Béatrice et Bénédict (Hector Berlioz) – contemporary reviews


Opéra-comique in 2 acts

Music and libretto by Hector Berlioz, after Shakespeare’s Much Ado About Nothing

First performed: Theater Baden-Baden, Germany, 9 August 1862



Félix Clément, Dictionnaire des opéras, supplement, 1876

Berlioz wrote better in prose than in verse, and I even believe that his music owes much of his fame to the author’s writings; but here is a sample of his poetry.  It will add nothing to his glory.

Le vin de Syracuse
Une grande chaleur
Au cœur.
De notre île
De Sicile,
Vive ce fameux vin
Si fin !
La plus noble flamme,
Douce à l’âme
Comme au cœur
Du buveur
C’est la liqueur vermeille
De la treille
Des coteaux de Marsala
Qui l’a.
Poète divin,
Ta muse
Tu le vois,
De notre patience ;
Assez d’éloquence !
Rimeur aux abois,
Bois !

In this opera, Berlioz mixed up familiar and buffoon scenes with others of an elevated character; but if the piece is weird, the music is even more so.  Discordant modulations, sounds that clatter without ideas, phrases that are disjointed and badly written for voices, tunes scarce and always tormented, that is what all men of taste and without bias will recognize in this opera.  The three pieces that were well received, and which deserved to be, are those in which Berlioz conformed to the traditional principles of harmony and the rules of common sense applied to the ideal composition.  These pieces are: Héro and Ursule’s very poetic and charming nocturnal duo: Vous soupirez, madame!;  Béatrice’s aria: Dieu, que viens-je d’entendre! and the trio that follows: Je vais d’un cœur aimant.  I will add the grotesque epithalamion: Mourez, tendres époux! written in the madrigal style of the Flemish schools of the sixteenth century, and a sicilienne, though more strange than pleasant to hear.  Cast: Béatrice, Mme Charton-Demeur; Héro, Mlle Monrose; Ursule, Mme Geoffroy; Bénédict, Montaubry; Claudio, Lefort; Don Pedro, Balanqué; Somarone, Prilleux; Leonato, Guerrin.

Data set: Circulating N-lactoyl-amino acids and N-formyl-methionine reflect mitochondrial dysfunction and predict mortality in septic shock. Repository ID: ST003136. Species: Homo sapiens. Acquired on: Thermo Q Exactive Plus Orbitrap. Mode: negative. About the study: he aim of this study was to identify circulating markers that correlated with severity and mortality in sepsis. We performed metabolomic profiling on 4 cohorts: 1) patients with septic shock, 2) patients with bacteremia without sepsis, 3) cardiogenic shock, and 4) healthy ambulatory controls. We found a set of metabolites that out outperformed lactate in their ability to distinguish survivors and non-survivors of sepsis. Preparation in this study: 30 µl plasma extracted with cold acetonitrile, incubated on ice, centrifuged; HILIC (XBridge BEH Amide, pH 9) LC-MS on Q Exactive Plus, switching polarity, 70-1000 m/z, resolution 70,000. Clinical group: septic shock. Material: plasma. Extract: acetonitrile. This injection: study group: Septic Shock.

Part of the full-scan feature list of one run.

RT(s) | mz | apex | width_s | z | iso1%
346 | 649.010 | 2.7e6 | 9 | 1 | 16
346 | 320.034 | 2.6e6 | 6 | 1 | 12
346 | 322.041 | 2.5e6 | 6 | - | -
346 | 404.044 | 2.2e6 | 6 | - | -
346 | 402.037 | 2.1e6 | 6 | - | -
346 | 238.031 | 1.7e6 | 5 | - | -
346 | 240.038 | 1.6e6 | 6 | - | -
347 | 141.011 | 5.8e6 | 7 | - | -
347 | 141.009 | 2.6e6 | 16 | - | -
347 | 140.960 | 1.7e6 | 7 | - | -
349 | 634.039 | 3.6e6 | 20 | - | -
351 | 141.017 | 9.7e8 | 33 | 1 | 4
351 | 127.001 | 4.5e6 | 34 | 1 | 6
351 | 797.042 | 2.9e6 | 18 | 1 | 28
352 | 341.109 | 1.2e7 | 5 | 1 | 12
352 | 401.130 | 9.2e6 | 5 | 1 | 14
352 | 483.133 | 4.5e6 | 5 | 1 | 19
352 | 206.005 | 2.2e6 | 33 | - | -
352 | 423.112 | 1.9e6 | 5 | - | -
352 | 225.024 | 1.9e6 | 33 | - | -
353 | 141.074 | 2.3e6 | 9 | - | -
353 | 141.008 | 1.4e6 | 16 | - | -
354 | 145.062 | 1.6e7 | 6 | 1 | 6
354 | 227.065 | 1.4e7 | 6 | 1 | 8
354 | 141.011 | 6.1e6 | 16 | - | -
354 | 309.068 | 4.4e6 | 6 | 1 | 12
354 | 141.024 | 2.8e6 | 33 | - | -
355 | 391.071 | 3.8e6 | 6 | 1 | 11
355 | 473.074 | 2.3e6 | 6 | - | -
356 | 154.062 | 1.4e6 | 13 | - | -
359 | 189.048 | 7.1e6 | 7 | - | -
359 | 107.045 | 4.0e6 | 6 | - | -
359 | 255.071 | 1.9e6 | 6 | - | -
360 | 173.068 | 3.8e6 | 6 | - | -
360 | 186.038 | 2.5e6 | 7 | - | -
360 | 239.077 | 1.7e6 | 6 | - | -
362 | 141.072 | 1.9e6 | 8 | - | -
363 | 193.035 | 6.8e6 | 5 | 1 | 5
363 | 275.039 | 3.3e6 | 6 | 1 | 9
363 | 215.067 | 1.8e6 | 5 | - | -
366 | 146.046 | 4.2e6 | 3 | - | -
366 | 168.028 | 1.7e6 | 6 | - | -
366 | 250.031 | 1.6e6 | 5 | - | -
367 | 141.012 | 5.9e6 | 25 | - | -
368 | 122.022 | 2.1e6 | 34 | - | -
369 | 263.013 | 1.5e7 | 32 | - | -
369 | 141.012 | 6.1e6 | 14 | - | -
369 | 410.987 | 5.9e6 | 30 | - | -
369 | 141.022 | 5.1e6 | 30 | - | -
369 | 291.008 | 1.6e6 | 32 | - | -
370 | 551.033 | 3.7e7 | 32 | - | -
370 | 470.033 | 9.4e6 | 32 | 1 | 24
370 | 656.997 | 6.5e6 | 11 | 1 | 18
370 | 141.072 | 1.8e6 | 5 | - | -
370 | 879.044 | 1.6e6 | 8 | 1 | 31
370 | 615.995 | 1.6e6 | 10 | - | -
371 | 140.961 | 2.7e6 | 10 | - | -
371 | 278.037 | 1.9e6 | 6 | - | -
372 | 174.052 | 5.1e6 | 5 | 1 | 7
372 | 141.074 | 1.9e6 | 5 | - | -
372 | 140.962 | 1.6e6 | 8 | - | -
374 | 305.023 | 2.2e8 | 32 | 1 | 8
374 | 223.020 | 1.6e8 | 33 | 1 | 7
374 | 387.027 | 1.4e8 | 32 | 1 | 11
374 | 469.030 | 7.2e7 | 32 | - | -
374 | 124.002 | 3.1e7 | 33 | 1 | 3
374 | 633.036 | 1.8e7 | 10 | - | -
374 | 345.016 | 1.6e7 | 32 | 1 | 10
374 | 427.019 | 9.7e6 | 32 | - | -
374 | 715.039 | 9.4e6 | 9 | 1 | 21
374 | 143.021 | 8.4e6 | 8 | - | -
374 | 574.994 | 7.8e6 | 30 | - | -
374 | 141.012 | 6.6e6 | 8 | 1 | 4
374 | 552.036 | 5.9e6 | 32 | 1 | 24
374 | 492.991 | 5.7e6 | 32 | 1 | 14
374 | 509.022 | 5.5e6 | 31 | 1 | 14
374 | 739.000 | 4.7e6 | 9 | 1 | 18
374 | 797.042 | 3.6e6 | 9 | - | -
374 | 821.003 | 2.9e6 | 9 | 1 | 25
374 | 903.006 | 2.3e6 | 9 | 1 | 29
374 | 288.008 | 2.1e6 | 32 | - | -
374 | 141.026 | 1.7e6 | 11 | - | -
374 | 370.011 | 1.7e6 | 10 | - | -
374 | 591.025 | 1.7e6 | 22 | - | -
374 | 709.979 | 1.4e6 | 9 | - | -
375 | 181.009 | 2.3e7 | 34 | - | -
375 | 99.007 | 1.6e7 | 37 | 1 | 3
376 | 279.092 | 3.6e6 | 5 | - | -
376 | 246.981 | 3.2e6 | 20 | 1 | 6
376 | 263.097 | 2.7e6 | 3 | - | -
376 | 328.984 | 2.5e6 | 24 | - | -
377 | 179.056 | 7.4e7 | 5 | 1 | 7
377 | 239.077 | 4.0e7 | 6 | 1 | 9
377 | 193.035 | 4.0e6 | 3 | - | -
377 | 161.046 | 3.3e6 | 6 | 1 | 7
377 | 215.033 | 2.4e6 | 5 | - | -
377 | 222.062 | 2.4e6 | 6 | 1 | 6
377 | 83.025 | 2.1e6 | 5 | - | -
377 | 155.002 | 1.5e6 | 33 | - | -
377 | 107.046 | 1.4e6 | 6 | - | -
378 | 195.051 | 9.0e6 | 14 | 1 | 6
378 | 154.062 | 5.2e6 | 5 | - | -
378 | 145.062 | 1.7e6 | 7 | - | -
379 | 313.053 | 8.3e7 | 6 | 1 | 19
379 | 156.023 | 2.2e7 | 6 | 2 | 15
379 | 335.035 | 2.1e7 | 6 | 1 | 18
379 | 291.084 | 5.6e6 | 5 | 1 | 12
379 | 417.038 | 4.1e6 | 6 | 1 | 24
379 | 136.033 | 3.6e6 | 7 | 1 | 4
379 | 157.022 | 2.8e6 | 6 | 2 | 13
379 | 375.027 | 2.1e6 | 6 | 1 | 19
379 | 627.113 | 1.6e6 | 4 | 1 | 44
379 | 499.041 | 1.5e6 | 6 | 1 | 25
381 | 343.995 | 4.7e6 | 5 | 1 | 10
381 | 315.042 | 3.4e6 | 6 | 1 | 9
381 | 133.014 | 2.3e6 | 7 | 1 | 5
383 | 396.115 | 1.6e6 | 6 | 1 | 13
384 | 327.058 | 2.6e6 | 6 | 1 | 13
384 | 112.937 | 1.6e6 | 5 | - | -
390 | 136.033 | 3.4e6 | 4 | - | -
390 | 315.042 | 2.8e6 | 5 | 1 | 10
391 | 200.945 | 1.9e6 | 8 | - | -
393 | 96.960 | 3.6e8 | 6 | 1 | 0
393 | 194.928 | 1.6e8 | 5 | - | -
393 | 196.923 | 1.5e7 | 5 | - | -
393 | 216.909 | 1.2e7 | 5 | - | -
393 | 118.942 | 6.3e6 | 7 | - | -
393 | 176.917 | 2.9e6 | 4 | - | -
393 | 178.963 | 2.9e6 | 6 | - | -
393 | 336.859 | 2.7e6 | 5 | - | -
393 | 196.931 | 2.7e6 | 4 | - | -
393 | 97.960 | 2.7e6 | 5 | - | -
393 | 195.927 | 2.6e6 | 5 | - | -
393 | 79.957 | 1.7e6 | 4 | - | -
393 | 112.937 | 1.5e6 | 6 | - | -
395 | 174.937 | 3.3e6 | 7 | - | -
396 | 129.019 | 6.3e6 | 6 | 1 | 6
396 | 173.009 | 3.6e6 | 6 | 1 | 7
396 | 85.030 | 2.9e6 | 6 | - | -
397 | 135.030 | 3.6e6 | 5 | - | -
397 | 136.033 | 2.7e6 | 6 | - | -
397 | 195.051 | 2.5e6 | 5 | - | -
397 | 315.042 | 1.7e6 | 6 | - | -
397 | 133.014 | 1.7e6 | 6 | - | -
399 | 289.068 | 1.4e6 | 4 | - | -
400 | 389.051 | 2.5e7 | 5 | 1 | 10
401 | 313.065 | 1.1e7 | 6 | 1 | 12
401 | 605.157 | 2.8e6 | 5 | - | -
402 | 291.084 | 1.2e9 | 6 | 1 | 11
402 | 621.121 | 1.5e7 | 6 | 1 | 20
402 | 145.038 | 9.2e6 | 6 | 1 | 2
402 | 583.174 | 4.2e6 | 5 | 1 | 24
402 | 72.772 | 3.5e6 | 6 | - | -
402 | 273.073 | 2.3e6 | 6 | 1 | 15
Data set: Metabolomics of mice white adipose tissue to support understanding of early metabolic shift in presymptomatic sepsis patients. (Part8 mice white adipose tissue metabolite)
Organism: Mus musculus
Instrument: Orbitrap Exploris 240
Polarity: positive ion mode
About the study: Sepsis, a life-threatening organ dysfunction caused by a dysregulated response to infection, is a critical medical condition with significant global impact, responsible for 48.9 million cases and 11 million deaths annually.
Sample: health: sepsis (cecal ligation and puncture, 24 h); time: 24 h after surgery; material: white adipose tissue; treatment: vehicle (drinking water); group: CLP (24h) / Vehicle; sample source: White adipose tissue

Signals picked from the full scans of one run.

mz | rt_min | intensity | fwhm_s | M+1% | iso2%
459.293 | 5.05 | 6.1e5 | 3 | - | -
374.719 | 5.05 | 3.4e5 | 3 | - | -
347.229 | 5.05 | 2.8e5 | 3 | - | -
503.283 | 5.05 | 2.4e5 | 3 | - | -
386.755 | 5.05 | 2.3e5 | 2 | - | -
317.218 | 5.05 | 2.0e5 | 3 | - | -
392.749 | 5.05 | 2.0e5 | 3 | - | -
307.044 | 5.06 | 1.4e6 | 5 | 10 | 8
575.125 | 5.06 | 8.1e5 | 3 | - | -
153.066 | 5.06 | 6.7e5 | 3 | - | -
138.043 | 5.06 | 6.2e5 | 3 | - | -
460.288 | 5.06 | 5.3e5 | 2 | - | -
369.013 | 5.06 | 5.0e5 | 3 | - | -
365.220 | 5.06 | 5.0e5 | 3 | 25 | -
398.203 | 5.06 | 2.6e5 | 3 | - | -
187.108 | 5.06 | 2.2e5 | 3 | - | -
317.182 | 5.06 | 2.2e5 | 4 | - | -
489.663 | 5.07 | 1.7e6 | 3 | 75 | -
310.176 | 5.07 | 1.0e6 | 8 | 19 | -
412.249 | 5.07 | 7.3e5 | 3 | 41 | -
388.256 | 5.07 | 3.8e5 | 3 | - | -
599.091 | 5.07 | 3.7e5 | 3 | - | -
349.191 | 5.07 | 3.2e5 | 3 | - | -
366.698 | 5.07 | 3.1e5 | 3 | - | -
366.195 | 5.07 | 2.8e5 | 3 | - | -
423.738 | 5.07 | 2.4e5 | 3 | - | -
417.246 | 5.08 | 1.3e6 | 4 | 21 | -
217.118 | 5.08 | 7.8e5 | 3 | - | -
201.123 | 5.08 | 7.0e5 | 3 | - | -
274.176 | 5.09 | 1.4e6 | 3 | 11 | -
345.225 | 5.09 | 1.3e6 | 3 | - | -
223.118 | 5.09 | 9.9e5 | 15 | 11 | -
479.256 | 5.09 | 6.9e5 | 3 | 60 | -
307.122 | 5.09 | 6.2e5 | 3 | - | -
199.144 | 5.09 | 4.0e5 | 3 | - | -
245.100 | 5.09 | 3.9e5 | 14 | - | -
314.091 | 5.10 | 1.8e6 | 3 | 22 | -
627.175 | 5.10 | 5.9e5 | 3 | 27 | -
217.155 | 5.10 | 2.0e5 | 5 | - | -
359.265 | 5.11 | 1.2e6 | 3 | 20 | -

Source: Art Lyrique Français